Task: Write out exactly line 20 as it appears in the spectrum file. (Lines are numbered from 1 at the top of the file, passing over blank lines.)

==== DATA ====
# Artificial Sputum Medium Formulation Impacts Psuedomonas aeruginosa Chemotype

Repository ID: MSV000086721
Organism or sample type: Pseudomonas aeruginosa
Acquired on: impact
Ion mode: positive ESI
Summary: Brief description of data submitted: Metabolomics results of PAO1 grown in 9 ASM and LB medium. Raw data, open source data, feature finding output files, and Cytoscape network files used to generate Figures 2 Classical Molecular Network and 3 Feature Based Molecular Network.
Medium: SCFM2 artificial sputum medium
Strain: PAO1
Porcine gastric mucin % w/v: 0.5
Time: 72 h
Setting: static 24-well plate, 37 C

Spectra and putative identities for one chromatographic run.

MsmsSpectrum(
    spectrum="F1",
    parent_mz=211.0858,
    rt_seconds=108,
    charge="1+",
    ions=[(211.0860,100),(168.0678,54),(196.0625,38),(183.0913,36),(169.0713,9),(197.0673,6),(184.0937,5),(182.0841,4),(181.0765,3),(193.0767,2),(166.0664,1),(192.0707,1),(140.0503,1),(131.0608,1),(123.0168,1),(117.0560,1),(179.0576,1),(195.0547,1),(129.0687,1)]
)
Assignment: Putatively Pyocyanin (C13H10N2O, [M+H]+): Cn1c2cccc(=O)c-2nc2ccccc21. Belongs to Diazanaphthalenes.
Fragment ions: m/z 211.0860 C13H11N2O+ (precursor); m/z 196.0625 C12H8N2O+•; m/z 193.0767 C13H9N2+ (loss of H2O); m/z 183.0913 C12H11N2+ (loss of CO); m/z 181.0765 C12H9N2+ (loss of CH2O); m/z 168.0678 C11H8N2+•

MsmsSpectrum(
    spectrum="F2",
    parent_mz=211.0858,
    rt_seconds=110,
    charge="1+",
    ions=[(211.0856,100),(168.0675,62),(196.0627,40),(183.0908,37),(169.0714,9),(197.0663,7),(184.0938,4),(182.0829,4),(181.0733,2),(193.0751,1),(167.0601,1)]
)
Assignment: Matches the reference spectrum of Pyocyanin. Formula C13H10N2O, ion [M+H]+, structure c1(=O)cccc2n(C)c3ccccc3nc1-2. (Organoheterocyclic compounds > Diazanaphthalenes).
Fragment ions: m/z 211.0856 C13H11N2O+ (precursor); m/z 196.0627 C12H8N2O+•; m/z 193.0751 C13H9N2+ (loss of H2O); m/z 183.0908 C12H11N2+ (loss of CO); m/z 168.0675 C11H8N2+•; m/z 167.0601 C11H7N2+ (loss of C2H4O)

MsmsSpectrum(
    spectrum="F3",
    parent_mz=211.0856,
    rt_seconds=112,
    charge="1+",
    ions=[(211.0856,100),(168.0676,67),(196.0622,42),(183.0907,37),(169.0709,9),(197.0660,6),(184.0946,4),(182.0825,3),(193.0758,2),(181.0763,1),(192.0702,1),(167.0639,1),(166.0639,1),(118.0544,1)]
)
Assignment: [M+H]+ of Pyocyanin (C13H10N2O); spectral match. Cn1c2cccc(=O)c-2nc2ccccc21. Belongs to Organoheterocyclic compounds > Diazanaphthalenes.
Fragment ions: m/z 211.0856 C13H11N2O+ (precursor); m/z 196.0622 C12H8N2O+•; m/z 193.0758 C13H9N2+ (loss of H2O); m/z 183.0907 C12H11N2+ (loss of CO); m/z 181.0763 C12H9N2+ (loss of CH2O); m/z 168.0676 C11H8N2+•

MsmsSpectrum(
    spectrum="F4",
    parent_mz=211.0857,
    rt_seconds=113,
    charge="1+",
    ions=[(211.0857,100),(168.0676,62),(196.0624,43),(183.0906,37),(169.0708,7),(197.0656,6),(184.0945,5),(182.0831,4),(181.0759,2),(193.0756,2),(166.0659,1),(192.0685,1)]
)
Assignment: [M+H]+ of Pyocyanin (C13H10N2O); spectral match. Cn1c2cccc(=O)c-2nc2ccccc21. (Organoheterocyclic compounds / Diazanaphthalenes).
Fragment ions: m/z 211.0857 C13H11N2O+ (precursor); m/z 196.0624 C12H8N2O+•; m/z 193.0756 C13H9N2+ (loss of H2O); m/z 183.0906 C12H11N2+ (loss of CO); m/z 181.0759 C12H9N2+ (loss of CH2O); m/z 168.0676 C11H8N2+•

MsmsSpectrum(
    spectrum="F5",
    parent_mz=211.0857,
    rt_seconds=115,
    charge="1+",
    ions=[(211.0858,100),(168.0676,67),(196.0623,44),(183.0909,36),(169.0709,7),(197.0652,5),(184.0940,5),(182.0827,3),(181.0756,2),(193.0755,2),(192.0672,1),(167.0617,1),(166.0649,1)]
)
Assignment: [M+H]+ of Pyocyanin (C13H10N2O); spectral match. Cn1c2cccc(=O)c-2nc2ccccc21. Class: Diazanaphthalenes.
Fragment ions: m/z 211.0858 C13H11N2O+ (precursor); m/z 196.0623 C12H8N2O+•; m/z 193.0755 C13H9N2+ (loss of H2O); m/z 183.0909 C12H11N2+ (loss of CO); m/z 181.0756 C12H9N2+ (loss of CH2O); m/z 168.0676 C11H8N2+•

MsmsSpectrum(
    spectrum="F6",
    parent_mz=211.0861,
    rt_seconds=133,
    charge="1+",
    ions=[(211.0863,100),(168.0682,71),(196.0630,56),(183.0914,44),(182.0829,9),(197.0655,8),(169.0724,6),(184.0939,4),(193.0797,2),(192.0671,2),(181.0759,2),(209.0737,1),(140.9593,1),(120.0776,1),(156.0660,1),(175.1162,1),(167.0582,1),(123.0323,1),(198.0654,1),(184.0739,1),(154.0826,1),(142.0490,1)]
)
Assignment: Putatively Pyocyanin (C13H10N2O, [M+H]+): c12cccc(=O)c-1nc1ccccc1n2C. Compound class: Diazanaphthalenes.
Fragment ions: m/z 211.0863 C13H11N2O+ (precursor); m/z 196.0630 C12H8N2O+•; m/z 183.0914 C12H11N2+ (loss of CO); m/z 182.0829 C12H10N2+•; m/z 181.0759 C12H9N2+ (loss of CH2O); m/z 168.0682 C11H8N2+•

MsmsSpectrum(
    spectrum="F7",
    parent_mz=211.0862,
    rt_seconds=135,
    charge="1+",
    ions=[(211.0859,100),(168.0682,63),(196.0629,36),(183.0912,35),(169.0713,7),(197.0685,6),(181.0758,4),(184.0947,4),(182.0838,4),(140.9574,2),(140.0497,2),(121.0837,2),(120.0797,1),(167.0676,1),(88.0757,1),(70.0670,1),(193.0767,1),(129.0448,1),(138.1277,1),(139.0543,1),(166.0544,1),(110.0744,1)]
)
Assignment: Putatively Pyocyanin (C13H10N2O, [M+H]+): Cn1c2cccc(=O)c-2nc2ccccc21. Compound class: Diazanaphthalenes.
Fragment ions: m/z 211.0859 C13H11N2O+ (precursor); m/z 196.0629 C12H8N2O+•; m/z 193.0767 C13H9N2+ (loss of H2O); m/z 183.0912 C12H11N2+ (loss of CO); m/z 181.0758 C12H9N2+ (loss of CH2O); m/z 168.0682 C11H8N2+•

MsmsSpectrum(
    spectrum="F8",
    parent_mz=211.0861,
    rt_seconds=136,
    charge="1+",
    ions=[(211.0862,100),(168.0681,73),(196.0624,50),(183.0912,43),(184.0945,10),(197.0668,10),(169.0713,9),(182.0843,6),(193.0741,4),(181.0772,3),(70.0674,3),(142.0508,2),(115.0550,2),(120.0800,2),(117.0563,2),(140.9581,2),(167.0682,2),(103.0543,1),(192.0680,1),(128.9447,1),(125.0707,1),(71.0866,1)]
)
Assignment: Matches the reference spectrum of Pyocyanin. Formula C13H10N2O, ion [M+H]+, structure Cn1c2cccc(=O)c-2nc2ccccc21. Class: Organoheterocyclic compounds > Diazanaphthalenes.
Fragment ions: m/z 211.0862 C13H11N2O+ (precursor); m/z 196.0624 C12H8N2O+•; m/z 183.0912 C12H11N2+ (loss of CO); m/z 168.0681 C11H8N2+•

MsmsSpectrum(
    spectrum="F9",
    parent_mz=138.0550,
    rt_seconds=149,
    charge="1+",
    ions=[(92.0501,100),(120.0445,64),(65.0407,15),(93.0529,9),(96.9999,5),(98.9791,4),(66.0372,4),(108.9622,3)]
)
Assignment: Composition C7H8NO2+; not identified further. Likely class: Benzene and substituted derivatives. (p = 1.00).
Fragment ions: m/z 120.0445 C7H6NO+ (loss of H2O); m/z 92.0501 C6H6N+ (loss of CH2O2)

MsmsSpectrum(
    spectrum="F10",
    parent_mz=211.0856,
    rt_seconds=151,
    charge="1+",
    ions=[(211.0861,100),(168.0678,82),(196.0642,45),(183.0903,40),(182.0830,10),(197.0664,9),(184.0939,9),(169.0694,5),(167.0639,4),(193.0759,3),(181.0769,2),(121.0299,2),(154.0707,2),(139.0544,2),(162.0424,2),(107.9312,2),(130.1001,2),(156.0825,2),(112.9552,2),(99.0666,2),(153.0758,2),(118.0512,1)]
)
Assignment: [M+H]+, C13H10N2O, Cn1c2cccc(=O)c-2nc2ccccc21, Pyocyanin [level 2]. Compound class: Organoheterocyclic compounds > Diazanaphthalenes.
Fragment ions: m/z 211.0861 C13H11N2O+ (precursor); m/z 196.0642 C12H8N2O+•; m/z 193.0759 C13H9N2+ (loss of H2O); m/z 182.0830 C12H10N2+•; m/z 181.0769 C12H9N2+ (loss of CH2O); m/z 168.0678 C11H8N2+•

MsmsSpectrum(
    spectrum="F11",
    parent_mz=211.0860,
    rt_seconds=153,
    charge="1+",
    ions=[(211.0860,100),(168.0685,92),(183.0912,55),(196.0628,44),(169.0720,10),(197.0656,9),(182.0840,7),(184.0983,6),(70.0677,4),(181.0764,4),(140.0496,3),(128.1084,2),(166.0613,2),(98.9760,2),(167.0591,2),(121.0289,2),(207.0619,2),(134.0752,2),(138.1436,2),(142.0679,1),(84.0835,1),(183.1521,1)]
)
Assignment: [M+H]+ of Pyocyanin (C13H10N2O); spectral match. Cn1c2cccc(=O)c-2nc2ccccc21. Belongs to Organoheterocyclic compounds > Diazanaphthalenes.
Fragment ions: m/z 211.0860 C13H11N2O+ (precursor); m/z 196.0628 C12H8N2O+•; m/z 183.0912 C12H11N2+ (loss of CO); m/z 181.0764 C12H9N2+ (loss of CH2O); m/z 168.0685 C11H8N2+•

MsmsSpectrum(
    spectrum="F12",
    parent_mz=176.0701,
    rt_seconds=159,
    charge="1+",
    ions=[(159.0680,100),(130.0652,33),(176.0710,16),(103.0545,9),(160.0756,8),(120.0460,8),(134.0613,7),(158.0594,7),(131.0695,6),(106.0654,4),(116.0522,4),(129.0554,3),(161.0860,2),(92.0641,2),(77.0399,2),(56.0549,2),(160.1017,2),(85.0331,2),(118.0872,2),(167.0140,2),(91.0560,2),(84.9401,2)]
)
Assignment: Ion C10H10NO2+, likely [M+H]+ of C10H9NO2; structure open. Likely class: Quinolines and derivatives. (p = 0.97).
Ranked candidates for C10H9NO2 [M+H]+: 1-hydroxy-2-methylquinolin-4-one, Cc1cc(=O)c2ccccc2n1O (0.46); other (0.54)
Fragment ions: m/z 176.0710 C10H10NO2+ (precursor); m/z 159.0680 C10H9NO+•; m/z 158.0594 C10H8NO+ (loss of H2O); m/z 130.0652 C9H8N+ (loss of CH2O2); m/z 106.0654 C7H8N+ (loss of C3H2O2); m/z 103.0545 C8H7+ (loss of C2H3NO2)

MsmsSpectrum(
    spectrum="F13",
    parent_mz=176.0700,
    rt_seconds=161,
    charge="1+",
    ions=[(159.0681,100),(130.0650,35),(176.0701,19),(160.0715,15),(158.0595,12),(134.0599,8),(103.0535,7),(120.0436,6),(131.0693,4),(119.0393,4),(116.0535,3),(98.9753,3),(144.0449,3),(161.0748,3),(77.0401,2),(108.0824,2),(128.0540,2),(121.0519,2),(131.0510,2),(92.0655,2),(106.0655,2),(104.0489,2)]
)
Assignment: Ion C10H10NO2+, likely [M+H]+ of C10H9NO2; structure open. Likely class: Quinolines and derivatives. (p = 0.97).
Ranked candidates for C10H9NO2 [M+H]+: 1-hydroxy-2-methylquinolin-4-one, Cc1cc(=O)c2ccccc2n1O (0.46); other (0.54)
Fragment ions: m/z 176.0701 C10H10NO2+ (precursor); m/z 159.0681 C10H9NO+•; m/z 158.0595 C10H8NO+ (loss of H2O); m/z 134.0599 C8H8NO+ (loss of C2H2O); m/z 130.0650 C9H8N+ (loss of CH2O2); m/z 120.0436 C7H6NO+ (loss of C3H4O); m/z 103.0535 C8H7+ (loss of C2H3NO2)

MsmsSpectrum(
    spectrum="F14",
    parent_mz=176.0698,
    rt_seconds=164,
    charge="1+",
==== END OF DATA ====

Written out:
Assignment: Putatively Pyocyanin (C13H10N2O, [M+H]+): Cn1c2cccc(=O)c-2nc2ccccc21. Belongs to Diazanaphthalenes.